KAYSVILLE — The Hopebox Theatre’s thrust stage gives audience members an intimate proximity to the cast in every productions. The venue is cheery, inviting, and it is a beautiful thing to watch ushers guide each patron to their seat. It is easy to feel right at home, and for my last review of 2023, I was thrilled to come face to face with this cheery adaptation of the Charles Dickens classic, A Christmas Carol: The Musical, with a book by Mike Ockrent, music by Alan Menken and lyrics by Lynn Ahrens. The stage featured an ornately painted clock on the floor downstage center which gave me the chance to teach my young son about Roman numerals as we waited for the production.
The musical hits all the major beats of Dickens’ beloved tale, but to a soundtrack that feels like it could have come from the sequel to a 1990s Disney movie. The play was a considerably lighter affair than the same story on stage at the Parker Theatre. The Hopebox’s take on A Christmas Carol may play well to an audience looking for more Christmas cheer and a simpler story. The play is largely sung straight through, but the pacing of the show was bouncy, and I was surprised when the first ghost had finished her visit with Scrooge and intermission arrived. It was a show that took no effort to get into, and I loved seeing how engaged the audience was from the beginning.
The performance was of the Hopebox Silver Cast, with a few players filling in for the performance on Wednesday, December 13. Marty Davis filled in for the part of Bob Cratchit and was splendid in the role. Only one Bob had been cast, but Davis stepped right in and looked as though he had played the part for years. He sung well, but his true strength came from the acting and characterization he portrayed through the story. Without the benefit of being able to pause for dialogue in a show that is sung straight through, Davis managed to make simple choices (such as rubbing his hands, or positioning himself in strategic places) to show how his character felt and his relationships to others. When Scrooge comes at the end with the Christmas turkey, I was touched by Davis almost imperceptibly standing between his towering oppressor and his family. It was such a striking image of a good man defending his family and honor instead of cowering to a perceived intimidation attempt at his own door, and Davis did it with firmness but kindness.
Scrooge was played by Jon Briggs, and his physicality was engaging as he lumbered about the stage trying to brush off his castmates as if they were troublesome gnats. He growled his songs and lines, which made him a truly surly miser from the start. But there was a tradeoff: some lines were unintelligible, even at close range. Briggs’s physicality allowed him to overcome this shortcoming, as it was never unclear how Scrooge felt about the action around him, and Briggs had fun breaking the fourth wall to tell people to pay their debts in act one and give out chocolate coins to children in act 2.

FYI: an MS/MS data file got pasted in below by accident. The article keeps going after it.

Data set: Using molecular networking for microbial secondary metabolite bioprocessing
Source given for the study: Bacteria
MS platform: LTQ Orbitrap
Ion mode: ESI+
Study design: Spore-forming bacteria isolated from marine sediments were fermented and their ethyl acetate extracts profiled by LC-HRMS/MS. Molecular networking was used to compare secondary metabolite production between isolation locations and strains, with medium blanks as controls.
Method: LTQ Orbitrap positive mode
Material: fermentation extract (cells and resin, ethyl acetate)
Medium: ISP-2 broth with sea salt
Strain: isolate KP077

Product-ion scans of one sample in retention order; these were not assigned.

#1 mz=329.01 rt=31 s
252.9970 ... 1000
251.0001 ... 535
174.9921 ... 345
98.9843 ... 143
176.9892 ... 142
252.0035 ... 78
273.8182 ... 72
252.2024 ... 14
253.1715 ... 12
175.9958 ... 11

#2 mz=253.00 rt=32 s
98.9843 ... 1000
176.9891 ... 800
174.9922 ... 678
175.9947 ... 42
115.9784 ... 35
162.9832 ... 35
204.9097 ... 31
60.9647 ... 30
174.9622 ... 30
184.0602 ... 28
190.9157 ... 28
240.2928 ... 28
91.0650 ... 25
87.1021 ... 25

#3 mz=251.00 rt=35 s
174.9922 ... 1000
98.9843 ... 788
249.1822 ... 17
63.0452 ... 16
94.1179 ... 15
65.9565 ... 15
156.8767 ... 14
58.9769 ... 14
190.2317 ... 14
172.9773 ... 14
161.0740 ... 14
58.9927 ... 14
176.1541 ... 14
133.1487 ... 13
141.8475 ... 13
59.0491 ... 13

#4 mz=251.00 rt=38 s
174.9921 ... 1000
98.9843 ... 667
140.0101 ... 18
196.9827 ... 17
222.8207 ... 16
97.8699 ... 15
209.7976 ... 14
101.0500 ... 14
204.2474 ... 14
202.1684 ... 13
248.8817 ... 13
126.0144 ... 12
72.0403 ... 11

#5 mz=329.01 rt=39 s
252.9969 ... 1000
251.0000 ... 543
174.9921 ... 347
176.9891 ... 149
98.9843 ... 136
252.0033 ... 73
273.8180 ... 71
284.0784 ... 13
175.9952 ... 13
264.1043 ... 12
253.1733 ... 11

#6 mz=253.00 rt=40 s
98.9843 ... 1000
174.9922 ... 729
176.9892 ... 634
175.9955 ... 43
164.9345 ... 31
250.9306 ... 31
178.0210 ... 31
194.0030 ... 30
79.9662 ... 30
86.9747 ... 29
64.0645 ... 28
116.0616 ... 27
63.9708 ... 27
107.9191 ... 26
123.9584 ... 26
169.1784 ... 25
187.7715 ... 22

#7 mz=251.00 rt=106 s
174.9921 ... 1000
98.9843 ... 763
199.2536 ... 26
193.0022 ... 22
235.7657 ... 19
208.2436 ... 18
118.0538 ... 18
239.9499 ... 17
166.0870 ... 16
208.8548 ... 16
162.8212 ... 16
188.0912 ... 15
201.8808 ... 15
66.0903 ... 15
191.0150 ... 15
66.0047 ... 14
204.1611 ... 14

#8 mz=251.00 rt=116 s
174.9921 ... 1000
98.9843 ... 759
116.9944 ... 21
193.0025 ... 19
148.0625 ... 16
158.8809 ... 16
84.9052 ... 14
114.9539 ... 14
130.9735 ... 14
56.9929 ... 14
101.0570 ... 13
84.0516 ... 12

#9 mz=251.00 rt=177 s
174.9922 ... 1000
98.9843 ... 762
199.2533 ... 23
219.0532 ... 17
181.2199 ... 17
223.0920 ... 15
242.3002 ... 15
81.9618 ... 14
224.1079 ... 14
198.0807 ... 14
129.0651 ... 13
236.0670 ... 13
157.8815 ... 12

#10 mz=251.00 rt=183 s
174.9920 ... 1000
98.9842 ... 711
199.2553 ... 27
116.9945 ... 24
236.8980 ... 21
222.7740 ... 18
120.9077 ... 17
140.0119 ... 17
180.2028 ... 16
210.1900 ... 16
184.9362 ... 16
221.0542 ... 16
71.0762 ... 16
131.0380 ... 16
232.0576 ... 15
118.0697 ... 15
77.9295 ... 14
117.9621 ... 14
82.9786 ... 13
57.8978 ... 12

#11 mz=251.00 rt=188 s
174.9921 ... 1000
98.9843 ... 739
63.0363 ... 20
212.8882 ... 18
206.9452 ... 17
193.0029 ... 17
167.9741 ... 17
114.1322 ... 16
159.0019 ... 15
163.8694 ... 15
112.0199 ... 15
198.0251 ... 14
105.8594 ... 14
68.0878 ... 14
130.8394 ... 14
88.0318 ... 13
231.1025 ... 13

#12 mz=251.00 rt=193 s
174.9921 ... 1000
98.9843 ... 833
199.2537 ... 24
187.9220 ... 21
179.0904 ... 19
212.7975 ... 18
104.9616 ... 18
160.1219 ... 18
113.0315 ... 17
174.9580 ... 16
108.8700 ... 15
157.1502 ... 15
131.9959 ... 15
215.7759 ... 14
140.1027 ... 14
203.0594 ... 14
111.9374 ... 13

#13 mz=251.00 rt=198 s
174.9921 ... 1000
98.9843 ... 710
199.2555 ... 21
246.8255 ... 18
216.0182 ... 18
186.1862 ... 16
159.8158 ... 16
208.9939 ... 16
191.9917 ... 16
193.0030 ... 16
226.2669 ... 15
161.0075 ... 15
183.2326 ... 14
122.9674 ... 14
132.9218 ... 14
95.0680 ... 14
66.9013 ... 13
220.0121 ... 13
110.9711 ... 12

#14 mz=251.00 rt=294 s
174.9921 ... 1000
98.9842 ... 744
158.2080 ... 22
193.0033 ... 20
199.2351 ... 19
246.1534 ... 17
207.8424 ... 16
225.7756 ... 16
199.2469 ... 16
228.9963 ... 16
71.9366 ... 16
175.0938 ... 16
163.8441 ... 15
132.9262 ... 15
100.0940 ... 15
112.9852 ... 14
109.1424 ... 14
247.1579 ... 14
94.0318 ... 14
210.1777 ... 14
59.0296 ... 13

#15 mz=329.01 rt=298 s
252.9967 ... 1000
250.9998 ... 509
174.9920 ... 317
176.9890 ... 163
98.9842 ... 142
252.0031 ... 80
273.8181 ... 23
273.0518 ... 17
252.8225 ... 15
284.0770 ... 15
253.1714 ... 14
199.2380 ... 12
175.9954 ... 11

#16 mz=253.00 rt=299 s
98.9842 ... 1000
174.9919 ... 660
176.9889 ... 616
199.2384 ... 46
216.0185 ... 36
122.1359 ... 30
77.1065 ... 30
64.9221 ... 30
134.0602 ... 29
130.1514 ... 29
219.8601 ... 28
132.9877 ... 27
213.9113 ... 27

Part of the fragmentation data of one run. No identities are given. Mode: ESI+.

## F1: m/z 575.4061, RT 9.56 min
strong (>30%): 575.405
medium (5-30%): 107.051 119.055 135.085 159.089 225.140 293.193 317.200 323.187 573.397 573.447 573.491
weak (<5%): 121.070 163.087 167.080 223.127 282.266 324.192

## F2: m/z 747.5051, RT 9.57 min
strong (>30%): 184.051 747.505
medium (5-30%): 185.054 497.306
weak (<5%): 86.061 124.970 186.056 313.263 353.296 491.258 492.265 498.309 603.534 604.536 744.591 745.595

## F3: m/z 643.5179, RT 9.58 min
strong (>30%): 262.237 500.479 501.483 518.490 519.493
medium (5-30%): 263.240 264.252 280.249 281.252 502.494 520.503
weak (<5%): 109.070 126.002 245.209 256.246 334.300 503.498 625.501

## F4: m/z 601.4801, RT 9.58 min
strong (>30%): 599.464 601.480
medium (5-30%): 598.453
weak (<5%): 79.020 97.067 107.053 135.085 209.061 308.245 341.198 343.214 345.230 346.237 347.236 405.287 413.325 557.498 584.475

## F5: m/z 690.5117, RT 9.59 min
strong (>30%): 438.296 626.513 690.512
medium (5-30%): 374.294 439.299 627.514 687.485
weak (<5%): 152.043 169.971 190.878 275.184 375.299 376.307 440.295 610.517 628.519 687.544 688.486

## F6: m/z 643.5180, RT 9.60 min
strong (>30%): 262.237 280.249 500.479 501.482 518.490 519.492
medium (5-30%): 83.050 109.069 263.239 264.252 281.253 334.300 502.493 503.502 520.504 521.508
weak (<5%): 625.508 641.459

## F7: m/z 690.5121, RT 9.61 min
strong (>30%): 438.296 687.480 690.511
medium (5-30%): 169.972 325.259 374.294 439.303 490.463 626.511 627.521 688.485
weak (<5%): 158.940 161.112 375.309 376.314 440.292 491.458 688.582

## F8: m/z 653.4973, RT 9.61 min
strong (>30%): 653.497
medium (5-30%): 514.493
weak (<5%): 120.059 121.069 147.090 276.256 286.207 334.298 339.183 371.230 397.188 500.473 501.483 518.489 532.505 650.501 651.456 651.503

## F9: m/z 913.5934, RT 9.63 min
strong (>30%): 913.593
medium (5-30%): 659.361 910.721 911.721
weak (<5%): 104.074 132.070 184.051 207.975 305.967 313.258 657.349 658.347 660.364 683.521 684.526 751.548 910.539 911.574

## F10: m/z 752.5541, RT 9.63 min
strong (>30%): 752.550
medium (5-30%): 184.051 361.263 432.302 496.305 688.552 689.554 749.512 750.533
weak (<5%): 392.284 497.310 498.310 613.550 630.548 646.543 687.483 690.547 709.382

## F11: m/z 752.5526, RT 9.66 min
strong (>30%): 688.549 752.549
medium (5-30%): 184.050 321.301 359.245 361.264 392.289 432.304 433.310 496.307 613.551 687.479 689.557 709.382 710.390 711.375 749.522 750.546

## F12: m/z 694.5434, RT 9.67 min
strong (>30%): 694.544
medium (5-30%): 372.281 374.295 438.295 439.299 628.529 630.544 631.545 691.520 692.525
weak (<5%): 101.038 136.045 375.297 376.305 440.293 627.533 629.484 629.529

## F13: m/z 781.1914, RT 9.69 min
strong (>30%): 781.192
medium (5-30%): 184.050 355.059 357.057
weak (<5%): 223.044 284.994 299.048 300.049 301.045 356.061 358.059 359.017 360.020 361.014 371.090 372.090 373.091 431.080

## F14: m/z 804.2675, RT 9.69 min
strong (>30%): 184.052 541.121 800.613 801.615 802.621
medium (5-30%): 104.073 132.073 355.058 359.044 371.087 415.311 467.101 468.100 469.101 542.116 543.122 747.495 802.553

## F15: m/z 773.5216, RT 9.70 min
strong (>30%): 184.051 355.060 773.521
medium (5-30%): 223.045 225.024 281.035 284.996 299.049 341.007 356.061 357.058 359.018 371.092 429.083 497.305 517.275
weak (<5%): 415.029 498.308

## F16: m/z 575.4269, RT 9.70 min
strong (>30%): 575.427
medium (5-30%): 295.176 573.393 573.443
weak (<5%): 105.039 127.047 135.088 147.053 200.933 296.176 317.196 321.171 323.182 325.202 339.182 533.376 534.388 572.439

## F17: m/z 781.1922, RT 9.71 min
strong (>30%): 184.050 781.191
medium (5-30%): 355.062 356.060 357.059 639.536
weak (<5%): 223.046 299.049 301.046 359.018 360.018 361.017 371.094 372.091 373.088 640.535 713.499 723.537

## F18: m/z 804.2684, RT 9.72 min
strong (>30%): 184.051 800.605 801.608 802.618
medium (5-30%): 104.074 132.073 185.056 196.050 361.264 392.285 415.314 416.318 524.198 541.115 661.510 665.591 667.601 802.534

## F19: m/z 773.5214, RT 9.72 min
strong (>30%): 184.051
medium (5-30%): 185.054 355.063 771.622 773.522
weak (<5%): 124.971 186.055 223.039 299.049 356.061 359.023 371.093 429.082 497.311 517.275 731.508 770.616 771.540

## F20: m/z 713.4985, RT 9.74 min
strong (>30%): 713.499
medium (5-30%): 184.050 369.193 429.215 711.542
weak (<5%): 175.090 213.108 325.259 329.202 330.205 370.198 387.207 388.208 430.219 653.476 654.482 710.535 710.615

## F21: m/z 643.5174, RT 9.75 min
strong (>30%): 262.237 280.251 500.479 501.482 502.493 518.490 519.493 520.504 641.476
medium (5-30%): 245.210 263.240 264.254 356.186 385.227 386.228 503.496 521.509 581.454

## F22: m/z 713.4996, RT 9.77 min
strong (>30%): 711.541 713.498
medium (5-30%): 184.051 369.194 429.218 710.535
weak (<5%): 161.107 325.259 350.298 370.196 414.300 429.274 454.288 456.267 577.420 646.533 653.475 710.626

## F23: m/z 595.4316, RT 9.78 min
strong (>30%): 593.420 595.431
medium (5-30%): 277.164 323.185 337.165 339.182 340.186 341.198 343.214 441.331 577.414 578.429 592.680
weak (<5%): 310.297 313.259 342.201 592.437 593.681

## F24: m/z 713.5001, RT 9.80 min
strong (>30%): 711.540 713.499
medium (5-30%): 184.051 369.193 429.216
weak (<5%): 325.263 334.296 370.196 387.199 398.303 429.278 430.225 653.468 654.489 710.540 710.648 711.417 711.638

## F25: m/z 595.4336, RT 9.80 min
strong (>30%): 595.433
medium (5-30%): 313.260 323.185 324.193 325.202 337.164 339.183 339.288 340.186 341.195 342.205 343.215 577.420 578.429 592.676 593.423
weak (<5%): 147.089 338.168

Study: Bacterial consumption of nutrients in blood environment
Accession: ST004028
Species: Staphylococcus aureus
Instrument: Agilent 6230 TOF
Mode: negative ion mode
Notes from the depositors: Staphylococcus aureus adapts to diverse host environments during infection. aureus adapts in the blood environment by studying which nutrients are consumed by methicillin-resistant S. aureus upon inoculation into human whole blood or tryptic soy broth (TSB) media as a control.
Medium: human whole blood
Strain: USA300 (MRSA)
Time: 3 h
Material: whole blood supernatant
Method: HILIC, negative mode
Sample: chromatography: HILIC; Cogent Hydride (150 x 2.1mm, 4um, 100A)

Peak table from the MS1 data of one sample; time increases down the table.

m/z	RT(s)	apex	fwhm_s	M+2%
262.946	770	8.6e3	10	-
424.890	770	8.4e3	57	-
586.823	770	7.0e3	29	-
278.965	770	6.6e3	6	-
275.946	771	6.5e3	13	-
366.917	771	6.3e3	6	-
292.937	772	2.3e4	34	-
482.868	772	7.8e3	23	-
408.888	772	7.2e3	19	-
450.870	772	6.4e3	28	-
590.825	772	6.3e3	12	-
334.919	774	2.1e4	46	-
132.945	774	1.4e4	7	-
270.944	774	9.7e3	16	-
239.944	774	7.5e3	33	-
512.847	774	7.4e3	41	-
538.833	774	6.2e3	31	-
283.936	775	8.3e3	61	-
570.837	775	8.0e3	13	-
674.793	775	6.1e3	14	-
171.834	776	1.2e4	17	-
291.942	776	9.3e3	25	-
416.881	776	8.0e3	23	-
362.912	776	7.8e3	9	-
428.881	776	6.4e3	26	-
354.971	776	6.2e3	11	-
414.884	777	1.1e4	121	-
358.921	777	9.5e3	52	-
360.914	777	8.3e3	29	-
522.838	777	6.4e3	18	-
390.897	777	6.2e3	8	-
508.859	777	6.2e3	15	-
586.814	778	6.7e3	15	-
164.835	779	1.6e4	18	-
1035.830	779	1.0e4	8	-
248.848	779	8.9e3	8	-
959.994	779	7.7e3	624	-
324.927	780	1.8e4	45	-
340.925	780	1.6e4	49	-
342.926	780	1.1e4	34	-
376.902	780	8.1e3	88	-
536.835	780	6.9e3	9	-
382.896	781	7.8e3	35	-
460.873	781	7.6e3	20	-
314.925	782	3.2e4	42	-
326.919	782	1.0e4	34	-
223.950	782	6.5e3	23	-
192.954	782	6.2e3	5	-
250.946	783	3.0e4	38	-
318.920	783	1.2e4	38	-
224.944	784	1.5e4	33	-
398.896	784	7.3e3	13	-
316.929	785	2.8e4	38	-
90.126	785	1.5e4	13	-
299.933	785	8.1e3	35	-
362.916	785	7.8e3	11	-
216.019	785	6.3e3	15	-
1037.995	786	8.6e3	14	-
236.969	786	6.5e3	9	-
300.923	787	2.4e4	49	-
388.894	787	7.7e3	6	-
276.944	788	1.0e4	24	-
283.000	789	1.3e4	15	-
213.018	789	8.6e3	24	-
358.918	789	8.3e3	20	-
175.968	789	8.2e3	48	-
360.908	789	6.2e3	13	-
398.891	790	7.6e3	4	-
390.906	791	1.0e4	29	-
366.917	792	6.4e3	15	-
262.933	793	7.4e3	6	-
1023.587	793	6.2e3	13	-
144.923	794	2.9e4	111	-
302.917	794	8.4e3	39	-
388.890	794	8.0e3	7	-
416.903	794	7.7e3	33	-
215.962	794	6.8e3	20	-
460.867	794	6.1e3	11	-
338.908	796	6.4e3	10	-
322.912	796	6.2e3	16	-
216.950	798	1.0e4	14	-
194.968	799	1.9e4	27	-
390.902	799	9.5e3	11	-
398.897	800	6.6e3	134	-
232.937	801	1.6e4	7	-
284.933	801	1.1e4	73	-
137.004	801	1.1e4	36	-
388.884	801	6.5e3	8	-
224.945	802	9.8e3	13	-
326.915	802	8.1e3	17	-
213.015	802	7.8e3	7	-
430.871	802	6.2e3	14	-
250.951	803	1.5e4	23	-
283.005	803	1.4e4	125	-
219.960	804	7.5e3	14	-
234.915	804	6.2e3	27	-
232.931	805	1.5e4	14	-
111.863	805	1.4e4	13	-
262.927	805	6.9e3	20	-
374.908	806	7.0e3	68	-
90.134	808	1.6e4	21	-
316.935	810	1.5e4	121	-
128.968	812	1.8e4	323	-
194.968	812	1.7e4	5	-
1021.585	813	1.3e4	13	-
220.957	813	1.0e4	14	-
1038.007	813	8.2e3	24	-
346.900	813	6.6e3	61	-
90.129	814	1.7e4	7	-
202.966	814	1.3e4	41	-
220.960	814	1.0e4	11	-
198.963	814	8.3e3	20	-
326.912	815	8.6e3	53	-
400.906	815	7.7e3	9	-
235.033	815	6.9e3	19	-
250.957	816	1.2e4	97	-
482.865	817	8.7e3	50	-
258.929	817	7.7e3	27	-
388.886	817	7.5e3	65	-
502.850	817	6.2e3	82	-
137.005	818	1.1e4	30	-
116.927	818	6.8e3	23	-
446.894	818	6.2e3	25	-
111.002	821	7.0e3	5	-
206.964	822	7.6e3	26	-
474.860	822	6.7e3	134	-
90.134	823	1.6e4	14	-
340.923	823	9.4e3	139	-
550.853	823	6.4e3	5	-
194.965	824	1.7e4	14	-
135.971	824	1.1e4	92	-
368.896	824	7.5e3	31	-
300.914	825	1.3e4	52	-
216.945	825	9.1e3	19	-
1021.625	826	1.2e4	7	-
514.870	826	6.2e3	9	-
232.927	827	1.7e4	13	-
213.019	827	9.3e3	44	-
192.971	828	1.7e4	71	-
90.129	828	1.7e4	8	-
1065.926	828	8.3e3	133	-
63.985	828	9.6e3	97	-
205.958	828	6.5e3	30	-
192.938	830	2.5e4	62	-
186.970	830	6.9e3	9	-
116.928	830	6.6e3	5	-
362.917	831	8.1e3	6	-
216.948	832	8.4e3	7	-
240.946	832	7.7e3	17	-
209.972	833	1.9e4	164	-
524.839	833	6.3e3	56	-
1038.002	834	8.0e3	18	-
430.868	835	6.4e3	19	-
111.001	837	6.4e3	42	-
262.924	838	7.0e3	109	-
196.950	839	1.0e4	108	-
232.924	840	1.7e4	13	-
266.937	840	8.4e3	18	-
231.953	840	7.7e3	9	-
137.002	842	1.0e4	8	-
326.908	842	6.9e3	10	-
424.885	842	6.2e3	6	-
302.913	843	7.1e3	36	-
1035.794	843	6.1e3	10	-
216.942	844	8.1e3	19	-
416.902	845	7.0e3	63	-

Perhaps the most striking production element was the dancing. Choreographer Becky Jeanne Knowles assembled a spectacular set of dance numbers. Festive couple dancing in the number “Fezziwig’s Annual Christmas Ball” contrasted nicely with the animated zombielike dance of the song “Dancing on your Grave” that had shades of Wednesday Addams in it. Some numbers were simple featuring crisp formations, while others were freer and allowed the eyes to wander the stage on a myriad of interesting and engaging dance choices. Knowles put together a strong ensemble that featured multiple styles of dance in a cohesive way.
I similarly enjoyed the set pieces in the production. Casters allowed for quick set changes between scenes, and one particularly clever set piece was the door to Scrooge’s house. It appeared wooden at first, but was stretchy and soft allowing an actor to stick their face into it just the form visible as the ghost of Marley called out to Scrooge upon entering his home. That piece doubled as the graveyard panel that lit up to show Scrooge’s own name during his trip into the future with the ghost of Christmas yet to come. With the exception of a couple of small technical snafus, it was a tight and engaging show from start to finish.
Christmas is a complicated time of year for people. Some people need a firm reminder to not be an early story Scrooge, while others need the comfort of a merry Christmas. For some, holidays carry painful reminders or seasonal blues. For others, they are a time of hope, healing, forgiveness, and kindness. Whatever you feel this season, a little helping of Hopebox’s A Christmas Carol is a warm and welcoming production that will leave audiences with a reminder of the good one person can do. Merry Christmas to those who celebrate, and Happy Holidays to all. May your new year be a good one!